Rodrigues, Amalia - O Melhor de Amalia (2LP)


  Rodrigues, Amalia
click to order (usually available)

  O Melhor de Amalia (2LP)
  World Music Records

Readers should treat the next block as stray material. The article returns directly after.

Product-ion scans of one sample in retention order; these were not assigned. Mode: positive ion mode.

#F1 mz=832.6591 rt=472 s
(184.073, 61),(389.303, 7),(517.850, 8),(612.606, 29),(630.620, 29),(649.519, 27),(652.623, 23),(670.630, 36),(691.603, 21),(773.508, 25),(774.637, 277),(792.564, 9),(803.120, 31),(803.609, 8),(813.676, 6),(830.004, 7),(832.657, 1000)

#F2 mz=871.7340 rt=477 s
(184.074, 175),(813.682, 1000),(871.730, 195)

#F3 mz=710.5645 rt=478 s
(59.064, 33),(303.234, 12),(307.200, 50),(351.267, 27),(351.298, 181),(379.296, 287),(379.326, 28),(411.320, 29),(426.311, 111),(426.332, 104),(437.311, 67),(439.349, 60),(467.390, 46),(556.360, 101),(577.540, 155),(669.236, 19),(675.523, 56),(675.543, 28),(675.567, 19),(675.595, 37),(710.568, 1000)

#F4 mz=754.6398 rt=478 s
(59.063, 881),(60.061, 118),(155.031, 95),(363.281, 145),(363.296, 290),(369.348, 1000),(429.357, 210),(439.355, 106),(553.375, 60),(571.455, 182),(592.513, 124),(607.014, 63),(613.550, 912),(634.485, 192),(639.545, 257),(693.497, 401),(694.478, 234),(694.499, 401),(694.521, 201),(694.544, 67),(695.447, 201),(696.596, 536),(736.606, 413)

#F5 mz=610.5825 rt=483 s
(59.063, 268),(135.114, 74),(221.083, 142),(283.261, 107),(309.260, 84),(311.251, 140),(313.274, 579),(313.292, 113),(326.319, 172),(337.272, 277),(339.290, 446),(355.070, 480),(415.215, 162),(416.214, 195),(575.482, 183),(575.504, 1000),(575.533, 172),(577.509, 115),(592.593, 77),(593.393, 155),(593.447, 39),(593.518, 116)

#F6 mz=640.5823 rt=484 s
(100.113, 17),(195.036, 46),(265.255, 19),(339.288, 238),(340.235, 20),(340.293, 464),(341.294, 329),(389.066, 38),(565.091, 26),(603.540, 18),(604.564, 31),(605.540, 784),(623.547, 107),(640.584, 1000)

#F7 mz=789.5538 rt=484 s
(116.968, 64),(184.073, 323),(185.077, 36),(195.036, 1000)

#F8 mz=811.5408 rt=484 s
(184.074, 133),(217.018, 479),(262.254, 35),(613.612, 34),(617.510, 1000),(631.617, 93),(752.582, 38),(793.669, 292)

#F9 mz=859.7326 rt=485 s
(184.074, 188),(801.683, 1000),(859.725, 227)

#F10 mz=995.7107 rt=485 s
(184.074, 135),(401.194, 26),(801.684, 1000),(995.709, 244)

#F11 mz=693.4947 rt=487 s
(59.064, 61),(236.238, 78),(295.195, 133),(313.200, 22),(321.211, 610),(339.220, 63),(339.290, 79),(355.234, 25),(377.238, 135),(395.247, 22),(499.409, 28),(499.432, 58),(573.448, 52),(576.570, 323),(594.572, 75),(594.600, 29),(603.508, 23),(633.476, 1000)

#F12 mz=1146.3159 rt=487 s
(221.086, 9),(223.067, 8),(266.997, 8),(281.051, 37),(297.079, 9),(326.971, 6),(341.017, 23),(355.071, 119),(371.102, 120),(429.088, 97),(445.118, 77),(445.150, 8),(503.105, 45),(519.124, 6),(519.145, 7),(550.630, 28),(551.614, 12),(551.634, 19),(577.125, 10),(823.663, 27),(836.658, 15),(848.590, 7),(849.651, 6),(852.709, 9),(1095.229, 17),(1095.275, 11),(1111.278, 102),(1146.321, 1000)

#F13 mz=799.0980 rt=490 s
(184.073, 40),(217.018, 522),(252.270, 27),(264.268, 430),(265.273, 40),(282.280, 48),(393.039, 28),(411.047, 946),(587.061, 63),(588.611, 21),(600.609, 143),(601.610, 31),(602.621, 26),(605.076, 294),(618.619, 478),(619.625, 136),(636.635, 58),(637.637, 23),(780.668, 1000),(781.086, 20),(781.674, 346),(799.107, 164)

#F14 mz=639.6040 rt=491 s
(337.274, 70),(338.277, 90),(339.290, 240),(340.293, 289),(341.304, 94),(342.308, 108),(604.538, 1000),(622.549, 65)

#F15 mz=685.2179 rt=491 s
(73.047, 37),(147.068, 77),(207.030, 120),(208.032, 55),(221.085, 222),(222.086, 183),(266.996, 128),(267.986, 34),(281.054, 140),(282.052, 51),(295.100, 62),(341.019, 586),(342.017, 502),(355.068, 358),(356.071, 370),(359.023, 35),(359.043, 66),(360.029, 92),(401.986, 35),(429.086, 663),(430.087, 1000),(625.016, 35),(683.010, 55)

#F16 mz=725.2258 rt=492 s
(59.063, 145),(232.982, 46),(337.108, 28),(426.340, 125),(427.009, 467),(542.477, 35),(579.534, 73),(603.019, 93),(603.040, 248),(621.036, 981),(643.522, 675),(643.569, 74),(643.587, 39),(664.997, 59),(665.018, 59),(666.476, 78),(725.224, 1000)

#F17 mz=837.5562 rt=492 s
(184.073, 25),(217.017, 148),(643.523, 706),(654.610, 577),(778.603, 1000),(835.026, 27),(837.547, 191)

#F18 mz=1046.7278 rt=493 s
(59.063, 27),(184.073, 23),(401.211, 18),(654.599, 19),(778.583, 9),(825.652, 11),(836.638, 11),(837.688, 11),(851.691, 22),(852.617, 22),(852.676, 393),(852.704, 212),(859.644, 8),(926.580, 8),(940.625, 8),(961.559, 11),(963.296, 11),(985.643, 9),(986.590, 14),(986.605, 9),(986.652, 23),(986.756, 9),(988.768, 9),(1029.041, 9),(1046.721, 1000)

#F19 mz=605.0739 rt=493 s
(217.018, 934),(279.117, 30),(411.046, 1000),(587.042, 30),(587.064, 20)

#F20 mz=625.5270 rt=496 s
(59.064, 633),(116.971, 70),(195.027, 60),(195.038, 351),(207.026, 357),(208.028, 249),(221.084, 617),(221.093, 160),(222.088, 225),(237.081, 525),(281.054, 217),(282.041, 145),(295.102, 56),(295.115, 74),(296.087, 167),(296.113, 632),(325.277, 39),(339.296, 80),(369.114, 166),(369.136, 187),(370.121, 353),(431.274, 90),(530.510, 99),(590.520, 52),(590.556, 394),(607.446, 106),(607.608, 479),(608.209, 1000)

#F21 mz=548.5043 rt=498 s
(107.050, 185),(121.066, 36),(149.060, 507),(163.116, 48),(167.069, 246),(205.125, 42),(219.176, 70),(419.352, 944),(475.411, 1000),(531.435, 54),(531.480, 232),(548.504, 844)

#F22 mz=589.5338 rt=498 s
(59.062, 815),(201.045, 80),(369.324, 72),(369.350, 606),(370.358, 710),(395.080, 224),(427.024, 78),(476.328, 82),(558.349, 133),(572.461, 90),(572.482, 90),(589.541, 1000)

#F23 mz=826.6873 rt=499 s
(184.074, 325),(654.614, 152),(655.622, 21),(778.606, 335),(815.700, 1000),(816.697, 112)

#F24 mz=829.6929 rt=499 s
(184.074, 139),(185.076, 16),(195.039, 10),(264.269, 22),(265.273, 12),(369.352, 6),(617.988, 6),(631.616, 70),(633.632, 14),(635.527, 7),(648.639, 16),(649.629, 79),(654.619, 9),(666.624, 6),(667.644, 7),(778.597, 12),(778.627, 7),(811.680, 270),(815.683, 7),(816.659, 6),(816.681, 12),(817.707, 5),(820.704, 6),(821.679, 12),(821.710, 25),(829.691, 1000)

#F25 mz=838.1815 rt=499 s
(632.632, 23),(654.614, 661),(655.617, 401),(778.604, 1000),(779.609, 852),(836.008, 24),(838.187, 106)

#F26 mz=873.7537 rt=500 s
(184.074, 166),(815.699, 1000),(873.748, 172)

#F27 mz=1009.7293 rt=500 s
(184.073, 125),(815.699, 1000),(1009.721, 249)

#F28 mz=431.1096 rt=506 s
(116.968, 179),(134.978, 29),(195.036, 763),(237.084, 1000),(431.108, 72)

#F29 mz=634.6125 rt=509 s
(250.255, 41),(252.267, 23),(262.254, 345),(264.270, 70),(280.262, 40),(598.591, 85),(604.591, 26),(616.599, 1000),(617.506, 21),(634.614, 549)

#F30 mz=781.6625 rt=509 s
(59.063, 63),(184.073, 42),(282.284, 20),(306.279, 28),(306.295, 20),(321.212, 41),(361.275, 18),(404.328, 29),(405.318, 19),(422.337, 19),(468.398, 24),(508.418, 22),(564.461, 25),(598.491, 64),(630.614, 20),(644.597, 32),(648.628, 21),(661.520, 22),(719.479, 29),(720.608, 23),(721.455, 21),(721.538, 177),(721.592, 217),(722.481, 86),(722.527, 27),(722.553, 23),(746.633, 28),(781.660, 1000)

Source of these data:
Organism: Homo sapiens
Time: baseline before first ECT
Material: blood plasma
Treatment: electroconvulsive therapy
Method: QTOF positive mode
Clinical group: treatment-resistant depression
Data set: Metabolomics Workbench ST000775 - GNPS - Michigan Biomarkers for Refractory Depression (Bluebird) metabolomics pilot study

AUDIO FULLY RECOVERED, RESTORED AND REMASTERD IN HIGH DEFINITION!!! Rodrigues started singing around 1935. Her first professional engagement in a fado venue took place in 1939, and she was a guest in stage revues. Around that time she met Frederico Valerio, a classically trained composer who recognised Amalia's potential and composed numerous melodies especially designed for her- adding orchestral accompaniments. By the early 1940s, Amália had become a famous singer in Portugal. She gained popularity in Spain and Brazil (where, in 1945, she made her first recordings on Brazilian label Continental) where she spent some time and Paris (1949) where she resided. In 1950, while performing at the Marshall Plan international benefit shows, she introduced the song 'April in Portugal' to international audiences, under its original title "Coimbra". In the early 1950s, the involvement of Portuguese poet David Mourao-Ferreira marked a new phase in her career where leading poets were writing specifically for her. In the 1970s, Rodrigues concentrated on live concert performances. During the post-25 April 1974 period, she was falsely accused of being a covert agent of the PIDE; this unjust charge triggered a severe bout of depression on her part. While Salazar had been Prime Minister, Rodrigues had been a financial supporter of the Portuguese Communist Party. At the same time she had occasionally expressed some admiration for Salazar himself, reportedly writing love letters to Salazar when he was hospitalized in 1968. Despite the government's heavy promotion of Rodrigues as a national symbol of Portugal, in private, Salazar hated Fado and Rodrigues (whom he referred to as "that creature"), considering its central concept of 'saudade' (nostalgia or a painful yearning for the past) as anti-modern and "has a softening influence on the Portuguese character", one that "sapped all energy from the soul and led to inertia".